Monday, 21 September 2015

freedom of speech won't feed my children....


"1984" by George Orwell @ Nottingham Playhouse, 19th September 2015

I’m slightly embarrassed to admit this, but I’ve never read “1984”. I haven’t even seen the film adaptation – made in 1984, naturally – starring John Hurt. Because the book has been so influential and because references to it litter our every day lives, I had a bluffer’s knowledge of the plot and themes, but I was quite excited to really see first-hand an adaptation of such a famous piece of literature. The book was written in 1948, but many of the themes seem to be more relevant than ever before, but by the end of the play, I wasn’t sure whether that was because Orwell was particularly prescient or because so many of the themes of the book have simply been absorbed into our language and into our cultural reference points. I’m not sure that a cheap reality TV show starring a parade of vacuous show-offs was quite what Orwell had in mind, but Big Brother has been on our screens now since 2000, and the phrase “Big Brother is watching you” was well understood long before that. Most people will be familiar too with the concept of “Room 101”, albeit perhaps thinking it’s somewhere that minor celebrities send things that mildly irritate them for our entertainment, rather than somewhere a cage of ravenous rats might be strapped onto your face. We live in a CCTV culture and we read stories of how our emails and mobile conversations are eavesdropped; spin doctors have been selling us “newspeak” for years; hell, even the Architect in the Matrix films seems to be echoing concepts from the book. It works the other way around too: when Orwell writes in 1948,
Sanity is not statistical – being in a minority, even a minority of one, did not make you mad” is he, consciously or unconsciously, echoing Gandhi’s (d. 1948) famous “Even if you are a minority of one, the truth is still the truth”.

Much of the play just seems so familiar.


So did I enjoy this production, one that’s been very well reviewed and is about to go on a world tour after a successful run in the West End? Hmm. Sort of. At the beginning, there was an awful lot of repetition. You know that thing that Stewart Lee does where he repeats the same joke over and over again, to the point where it stops being funny and beyond… hopefully to the point where it starts being funny again? I hate it when he does that. To me, it’s just repetition and it doesn’t make the joke any funnier as he repeats it and deconstructs it and reassembles it. It is possible to be too clever for your own good. This play reminded me of that, and it took me a good half hour before I started to settle into the plot and to actually begin to find it interesting rather than just annoying (at one point I thought I couldn't be bothered and contemplated walking out). The acting is mostly good; not very subtle perhaps, but decent (and is the stage, darling). The staging was fairly simple, but they made some nice use of off-stage locations and handheld cameras to show us what was going on, albeit it in a slightly over-stylised way, perhaps.  Oh look!  Winston and Julia think they are safe from being observed, but we're observing them on the screen, so that kind of makes us Big Brother, yeah?  Some of it was also visceral and shocking, which I imagine it is entirely meant to be - and hats off to Matthew Spencer as Winston and Tim Dutton as O'Brien in those scenes, as well as to Janine Harouni as Julia.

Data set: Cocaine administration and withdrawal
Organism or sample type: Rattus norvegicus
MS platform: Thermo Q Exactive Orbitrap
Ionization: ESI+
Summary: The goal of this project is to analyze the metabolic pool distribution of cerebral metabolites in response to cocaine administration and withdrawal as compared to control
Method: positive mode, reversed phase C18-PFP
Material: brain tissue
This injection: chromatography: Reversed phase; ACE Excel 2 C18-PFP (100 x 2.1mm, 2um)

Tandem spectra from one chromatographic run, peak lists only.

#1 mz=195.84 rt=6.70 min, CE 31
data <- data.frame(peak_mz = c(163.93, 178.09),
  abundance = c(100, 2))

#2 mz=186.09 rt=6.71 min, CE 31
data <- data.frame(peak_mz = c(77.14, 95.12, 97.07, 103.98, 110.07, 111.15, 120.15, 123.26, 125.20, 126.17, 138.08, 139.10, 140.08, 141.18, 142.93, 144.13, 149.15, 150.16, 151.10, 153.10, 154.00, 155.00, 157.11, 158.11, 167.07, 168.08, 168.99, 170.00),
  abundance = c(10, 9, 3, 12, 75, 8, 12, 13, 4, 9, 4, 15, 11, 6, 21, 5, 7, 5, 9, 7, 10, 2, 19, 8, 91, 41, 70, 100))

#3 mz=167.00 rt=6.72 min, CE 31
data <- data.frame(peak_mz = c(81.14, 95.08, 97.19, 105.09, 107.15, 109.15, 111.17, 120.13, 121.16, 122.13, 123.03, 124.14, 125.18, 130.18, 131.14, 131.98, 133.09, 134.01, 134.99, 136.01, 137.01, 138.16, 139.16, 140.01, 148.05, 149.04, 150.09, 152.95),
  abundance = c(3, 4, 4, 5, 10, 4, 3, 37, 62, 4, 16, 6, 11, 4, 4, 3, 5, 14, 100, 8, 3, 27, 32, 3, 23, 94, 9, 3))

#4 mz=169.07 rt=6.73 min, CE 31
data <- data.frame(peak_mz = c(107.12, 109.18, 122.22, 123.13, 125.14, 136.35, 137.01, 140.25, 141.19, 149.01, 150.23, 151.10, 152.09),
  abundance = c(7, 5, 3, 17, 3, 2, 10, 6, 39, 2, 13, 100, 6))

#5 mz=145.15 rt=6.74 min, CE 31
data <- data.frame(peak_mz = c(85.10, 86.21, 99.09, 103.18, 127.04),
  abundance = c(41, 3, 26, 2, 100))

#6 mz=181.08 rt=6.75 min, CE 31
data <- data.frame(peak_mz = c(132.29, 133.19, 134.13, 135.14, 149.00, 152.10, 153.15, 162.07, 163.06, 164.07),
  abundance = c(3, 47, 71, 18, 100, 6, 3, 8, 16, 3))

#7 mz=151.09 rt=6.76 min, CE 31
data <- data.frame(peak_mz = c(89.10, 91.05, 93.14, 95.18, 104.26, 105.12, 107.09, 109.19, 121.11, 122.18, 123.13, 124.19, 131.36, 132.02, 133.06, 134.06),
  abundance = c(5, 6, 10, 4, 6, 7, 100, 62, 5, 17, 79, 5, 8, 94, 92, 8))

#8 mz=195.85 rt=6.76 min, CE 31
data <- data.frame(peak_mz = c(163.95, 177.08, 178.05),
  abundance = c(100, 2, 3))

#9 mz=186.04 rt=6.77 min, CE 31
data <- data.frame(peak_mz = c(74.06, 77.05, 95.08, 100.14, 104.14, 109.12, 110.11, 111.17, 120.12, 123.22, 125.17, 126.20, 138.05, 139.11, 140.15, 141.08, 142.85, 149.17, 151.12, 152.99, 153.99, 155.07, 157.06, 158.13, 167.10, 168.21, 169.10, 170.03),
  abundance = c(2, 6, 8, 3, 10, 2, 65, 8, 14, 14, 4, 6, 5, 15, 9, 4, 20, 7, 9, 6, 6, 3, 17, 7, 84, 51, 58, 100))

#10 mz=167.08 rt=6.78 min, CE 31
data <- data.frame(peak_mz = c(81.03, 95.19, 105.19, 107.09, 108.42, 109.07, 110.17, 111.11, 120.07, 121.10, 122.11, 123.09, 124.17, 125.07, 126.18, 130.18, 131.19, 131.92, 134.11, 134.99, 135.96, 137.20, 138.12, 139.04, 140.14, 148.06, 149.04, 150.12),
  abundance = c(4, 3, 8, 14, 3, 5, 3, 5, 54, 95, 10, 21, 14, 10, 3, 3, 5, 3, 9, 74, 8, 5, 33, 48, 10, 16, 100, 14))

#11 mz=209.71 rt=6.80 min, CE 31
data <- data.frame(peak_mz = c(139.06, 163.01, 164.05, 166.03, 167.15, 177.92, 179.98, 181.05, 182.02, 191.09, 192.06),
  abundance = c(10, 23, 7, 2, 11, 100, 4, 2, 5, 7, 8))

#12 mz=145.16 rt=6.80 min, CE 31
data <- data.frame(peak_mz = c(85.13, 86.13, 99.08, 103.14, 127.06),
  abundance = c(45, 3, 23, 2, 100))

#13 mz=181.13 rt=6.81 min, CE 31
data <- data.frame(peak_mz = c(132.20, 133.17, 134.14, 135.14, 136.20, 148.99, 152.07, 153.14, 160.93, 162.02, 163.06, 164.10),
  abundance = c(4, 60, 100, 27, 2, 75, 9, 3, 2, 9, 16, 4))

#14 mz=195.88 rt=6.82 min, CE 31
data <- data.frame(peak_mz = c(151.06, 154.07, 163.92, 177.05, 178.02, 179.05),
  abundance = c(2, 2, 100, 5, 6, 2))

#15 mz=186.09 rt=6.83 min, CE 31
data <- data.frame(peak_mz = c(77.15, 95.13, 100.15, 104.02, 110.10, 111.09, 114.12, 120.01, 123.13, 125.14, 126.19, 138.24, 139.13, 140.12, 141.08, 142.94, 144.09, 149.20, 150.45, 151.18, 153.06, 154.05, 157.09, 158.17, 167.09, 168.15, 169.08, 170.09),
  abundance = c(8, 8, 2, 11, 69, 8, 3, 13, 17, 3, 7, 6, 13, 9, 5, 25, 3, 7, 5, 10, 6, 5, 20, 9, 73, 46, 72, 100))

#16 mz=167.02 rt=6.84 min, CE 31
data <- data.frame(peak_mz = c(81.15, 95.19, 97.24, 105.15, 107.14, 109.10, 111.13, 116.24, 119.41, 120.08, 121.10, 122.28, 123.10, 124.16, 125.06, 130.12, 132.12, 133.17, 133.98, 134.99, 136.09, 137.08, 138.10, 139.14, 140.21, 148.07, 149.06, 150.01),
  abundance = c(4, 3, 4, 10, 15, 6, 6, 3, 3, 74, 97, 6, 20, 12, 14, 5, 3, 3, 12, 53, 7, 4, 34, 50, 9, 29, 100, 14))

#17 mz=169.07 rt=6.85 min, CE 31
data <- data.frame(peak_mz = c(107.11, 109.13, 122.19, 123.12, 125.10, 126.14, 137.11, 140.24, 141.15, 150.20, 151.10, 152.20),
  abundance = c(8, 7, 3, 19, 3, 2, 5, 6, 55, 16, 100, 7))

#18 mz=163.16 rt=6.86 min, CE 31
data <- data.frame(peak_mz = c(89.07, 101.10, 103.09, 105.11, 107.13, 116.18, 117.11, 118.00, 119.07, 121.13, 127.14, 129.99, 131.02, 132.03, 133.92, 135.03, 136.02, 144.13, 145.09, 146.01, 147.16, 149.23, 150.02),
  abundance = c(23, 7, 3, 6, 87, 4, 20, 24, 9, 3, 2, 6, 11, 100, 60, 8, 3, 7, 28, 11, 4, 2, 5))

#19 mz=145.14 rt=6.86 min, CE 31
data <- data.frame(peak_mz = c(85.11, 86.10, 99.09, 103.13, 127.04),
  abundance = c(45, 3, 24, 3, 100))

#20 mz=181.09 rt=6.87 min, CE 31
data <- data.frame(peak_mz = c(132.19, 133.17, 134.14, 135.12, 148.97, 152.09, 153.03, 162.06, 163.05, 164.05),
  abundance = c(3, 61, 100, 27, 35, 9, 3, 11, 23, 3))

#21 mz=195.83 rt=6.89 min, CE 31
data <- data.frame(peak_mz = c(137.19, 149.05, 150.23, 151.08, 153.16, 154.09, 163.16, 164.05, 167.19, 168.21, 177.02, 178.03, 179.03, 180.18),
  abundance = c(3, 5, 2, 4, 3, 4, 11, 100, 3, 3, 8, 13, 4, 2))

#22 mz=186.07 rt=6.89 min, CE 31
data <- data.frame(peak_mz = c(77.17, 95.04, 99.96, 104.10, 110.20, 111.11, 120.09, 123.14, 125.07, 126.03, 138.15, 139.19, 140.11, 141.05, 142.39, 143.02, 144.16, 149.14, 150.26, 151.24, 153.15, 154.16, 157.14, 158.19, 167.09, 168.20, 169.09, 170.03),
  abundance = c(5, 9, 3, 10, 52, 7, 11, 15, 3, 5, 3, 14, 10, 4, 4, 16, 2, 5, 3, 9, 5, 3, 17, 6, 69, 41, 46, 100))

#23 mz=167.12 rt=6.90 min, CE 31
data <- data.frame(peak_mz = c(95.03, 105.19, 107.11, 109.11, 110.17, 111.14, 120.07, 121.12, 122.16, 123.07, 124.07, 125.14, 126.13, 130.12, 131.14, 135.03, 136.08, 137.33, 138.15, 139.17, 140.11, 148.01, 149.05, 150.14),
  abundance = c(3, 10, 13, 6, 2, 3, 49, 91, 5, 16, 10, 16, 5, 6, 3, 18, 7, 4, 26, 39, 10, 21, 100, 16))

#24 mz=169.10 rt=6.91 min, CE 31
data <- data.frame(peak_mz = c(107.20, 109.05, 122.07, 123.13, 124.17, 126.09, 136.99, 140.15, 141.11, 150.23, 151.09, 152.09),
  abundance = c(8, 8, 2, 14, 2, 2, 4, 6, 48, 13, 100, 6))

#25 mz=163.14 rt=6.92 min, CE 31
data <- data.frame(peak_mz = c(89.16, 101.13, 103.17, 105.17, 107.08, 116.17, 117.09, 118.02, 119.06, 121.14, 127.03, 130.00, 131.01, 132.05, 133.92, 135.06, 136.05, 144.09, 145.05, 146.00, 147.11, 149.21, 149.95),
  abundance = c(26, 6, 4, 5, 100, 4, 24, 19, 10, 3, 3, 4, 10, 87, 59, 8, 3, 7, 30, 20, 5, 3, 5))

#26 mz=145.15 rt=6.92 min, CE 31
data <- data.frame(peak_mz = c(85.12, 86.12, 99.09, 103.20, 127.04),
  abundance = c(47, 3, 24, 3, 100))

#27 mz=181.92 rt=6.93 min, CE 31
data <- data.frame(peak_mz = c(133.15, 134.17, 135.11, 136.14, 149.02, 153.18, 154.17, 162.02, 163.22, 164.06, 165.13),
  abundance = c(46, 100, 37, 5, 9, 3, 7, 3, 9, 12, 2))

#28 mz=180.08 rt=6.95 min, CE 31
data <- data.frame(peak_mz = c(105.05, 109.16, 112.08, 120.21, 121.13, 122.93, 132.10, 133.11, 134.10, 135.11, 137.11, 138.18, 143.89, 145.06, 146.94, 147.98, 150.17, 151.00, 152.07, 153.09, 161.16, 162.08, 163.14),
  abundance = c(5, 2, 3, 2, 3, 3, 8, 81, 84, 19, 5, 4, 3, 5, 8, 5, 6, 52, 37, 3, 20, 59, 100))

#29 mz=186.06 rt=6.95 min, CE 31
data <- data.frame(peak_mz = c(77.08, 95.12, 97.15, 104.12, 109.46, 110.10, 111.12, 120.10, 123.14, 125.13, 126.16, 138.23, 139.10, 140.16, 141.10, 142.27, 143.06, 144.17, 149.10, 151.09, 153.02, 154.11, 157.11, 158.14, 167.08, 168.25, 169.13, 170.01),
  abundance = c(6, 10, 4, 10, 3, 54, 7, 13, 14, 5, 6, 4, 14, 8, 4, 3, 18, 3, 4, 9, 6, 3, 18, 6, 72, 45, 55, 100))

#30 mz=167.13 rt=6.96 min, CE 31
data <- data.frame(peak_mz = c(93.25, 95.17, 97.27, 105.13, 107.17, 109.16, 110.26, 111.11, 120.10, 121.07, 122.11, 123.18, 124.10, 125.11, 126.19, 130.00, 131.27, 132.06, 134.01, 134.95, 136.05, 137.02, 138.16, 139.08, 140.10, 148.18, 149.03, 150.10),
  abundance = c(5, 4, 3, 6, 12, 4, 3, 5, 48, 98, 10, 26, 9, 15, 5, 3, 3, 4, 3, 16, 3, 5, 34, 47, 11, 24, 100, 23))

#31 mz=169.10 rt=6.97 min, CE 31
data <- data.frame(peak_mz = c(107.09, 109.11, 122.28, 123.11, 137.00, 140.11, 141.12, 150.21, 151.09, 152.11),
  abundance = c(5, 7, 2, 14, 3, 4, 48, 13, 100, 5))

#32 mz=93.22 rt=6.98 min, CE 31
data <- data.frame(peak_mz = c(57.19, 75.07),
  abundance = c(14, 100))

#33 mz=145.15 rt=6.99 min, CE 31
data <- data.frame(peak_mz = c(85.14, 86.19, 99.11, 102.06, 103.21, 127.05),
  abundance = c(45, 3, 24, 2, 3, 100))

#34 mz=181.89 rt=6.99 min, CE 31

I’m pleased that I went, but I wouldn’t say that I especially enjoyed my time. Watching the play did, however, make me more determined to actually read the book for myself (and, to be fair, some of my criticisms of the play might derive from the original)…. So I suppose from that point of view, it’s been a success.  A partial one, at least.

1984 does sound like something that was directed by John Hughes and starring Andrew McCarthy and Molly Ringwald though. It really does. I imagine that would be a different kind of beast entirely.
Probably with a much better soundtrack.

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